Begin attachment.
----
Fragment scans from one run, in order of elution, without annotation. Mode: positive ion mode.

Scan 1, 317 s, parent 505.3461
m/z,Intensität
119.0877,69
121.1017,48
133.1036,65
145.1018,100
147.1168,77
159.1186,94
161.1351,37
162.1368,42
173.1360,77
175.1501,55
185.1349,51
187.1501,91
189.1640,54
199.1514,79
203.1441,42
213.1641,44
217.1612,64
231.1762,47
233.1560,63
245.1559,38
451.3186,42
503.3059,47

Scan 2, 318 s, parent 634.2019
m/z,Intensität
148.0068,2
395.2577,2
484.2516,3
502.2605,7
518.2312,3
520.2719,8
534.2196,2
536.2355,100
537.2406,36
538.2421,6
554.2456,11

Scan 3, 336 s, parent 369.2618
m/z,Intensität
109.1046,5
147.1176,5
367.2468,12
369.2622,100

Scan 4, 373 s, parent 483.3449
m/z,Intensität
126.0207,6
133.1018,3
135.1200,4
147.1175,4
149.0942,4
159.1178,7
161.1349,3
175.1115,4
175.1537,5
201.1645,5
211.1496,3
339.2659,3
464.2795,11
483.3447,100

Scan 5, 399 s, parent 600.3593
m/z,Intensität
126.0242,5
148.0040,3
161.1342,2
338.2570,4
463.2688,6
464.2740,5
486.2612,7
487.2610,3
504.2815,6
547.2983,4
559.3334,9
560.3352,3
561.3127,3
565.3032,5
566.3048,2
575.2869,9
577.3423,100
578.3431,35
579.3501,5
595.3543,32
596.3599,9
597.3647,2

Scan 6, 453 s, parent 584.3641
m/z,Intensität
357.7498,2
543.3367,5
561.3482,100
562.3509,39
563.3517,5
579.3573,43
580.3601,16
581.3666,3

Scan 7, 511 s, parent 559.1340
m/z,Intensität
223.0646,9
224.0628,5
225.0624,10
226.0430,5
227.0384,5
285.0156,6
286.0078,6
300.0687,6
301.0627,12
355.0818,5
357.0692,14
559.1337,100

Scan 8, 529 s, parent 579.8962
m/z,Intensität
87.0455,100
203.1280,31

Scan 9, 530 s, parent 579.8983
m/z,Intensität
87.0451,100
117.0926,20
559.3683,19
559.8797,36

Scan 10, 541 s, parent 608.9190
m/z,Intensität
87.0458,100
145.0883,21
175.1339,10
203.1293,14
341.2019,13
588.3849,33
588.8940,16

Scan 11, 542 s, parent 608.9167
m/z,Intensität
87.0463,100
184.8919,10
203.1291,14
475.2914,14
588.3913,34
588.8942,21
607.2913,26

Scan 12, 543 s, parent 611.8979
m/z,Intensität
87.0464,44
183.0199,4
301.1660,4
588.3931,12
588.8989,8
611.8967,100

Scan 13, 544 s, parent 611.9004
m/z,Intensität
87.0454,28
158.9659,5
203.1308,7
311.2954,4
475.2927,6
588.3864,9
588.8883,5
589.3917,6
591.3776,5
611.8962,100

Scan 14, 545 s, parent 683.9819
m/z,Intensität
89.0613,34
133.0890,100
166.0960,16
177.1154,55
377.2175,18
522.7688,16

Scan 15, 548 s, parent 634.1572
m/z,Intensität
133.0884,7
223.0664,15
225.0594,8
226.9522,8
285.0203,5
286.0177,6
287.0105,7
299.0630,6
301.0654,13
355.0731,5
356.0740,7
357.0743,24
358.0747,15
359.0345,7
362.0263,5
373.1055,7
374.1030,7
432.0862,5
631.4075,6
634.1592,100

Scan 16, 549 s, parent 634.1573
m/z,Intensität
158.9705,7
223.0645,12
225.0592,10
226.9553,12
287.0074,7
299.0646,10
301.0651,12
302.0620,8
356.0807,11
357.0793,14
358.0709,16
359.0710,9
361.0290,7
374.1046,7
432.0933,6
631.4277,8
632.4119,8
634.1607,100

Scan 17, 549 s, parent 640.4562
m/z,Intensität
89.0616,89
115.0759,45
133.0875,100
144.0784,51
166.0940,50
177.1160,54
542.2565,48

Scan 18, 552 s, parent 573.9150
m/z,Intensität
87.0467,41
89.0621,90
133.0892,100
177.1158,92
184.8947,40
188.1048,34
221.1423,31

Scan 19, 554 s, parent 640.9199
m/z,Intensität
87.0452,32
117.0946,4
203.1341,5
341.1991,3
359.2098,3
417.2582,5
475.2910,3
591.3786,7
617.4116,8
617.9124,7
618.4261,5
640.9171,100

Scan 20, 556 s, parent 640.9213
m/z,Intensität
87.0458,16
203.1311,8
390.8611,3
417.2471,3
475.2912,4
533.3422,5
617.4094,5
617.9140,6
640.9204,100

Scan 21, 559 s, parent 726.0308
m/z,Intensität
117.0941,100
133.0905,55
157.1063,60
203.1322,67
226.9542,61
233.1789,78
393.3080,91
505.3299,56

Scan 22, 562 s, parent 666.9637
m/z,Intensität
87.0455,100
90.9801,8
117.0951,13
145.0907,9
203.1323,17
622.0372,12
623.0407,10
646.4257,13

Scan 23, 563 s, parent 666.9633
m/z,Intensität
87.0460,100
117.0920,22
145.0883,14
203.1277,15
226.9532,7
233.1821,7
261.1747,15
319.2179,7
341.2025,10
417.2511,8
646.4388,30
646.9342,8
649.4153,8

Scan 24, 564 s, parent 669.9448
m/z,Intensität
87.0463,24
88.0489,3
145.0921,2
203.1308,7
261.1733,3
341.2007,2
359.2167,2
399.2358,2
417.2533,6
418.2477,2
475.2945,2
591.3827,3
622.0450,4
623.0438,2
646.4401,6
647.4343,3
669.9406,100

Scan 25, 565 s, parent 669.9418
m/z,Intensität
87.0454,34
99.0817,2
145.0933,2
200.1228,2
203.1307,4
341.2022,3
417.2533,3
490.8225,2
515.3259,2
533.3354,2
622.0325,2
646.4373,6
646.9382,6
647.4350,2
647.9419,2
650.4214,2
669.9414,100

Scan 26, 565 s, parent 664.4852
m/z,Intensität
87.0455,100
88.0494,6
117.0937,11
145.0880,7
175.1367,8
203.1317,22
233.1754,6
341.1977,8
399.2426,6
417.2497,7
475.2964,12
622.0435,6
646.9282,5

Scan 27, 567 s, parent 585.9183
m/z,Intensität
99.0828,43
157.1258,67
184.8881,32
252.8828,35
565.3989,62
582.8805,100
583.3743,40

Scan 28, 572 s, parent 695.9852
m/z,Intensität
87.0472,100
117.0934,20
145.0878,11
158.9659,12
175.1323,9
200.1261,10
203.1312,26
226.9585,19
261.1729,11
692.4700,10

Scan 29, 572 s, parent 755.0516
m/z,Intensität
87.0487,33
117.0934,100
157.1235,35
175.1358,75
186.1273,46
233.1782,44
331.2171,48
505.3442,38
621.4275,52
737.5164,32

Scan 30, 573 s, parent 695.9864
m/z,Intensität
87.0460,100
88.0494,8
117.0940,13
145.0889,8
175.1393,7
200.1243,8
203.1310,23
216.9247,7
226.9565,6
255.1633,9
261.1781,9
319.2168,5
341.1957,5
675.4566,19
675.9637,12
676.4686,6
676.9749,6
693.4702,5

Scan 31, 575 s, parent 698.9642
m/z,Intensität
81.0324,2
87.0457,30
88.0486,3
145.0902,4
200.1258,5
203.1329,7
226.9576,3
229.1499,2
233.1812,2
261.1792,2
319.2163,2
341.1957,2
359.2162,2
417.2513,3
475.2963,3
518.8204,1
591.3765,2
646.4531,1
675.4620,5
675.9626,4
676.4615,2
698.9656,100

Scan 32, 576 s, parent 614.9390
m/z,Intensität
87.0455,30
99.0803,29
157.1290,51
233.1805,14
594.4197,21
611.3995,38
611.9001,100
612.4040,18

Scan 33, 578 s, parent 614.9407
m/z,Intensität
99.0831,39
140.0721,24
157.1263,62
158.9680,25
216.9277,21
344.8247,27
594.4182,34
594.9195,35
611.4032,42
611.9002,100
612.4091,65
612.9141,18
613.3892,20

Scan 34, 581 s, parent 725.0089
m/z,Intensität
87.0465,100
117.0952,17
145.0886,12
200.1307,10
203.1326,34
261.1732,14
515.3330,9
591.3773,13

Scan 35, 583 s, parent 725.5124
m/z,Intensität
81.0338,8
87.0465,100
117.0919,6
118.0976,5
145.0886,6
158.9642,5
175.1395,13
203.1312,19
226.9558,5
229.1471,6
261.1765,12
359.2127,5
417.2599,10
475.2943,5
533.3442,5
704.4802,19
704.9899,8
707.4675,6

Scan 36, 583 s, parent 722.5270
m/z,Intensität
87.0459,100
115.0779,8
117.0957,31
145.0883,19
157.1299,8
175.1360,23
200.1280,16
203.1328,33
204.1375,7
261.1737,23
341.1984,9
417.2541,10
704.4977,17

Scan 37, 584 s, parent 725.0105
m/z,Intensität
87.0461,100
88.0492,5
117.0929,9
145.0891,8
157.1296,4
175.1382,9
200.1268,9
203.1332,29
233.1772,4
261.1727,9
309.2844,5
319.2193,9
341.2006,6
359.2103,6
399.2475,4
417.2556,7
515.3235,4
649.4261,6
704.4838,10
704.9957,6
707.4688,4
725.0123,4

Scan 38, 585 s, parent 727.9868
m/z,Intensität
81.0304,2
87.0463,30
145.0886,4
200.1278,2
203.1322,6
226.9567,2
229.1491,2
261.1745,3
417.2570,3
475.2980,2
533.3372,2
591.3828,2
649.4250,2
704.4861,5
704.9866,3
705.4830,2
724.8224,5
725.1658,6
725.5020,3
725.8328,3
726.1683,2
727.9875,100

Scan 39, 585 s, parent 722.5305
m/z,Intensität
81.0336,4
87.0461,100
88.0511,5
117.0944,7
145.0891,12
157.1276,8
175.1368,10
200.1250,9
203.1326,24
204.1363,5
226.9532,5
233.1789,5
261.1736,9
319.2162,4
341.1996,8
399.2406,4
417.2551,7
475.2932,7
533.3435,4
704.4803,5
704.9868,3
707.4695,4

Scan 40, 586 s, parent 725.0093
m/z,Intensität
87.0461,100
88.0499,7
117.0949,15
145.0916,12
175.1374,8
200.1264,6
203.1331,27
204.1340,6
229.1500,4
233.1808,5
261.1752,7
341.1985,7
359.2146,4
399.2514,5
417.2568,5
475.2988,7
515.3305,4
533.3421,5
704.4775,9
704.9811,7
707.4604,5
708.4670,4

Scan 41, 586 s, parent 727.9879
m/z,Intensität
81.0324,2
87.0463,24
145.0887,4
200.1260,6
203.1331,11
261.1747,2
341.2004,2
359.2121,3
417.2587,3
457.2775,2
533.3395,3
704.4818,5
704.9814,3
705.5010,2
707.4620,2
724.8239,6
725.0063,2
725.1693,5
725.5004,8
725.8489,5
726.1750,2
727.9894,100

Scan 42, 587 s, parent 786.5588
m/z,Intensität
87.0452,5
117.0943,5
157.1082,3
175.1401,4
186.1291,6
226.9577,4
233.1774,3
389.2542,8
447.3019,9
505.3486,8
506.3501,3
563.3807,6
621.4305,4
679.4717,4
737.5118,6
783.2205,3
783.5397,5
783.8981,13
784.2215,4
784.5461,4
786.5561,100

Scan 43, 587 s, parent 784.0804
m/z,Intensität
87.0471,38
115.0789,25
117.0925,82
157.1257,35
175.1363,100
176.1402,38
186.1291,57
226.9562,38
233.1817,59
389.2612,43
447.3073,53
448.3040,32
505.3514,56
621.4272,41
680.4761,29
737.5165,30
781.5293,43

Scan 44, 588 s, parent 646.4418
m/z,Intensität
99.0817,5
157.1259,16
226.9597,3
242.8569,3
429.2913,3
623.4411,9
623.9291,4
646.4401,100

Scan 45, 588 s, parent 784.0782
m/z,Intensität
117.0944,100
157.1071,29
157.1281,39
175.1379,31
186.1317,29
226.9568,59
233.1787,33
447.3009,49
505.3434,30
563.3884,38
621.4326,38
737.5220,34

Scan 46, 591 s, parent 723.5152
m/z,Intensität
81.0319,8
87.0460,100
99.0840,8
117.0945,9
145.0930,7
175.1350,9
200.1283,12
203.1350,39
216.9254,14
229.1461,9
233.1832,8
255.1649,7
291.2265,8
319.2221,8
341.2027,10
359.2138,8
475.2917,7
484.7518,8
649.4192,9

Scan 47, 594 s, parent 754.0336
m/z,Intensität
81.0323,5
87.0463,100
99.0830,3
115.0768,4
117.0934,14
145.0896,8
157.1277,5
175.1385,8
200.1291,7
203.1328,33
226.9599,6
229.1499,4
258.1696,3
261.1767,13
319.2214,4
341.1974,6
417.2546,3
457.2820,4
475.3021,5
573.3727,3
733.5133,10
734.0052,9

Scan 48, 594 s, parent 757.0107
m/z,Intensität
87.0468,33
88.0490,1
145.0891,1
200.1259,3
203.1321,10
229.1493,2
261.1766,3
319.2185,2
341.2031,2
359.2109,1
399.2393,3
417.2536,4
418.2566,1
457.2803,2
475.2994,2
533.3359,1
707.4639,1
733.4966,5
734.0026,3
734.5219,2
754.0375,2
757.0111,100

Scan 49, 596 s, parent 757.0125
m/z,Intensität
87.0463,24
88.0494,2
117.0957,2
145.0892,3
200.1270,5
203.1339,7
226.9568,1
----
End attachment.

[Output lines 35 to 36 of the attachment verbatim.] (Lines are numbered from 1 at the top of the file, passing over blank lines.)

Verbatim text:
536.2355,100
537.2406,36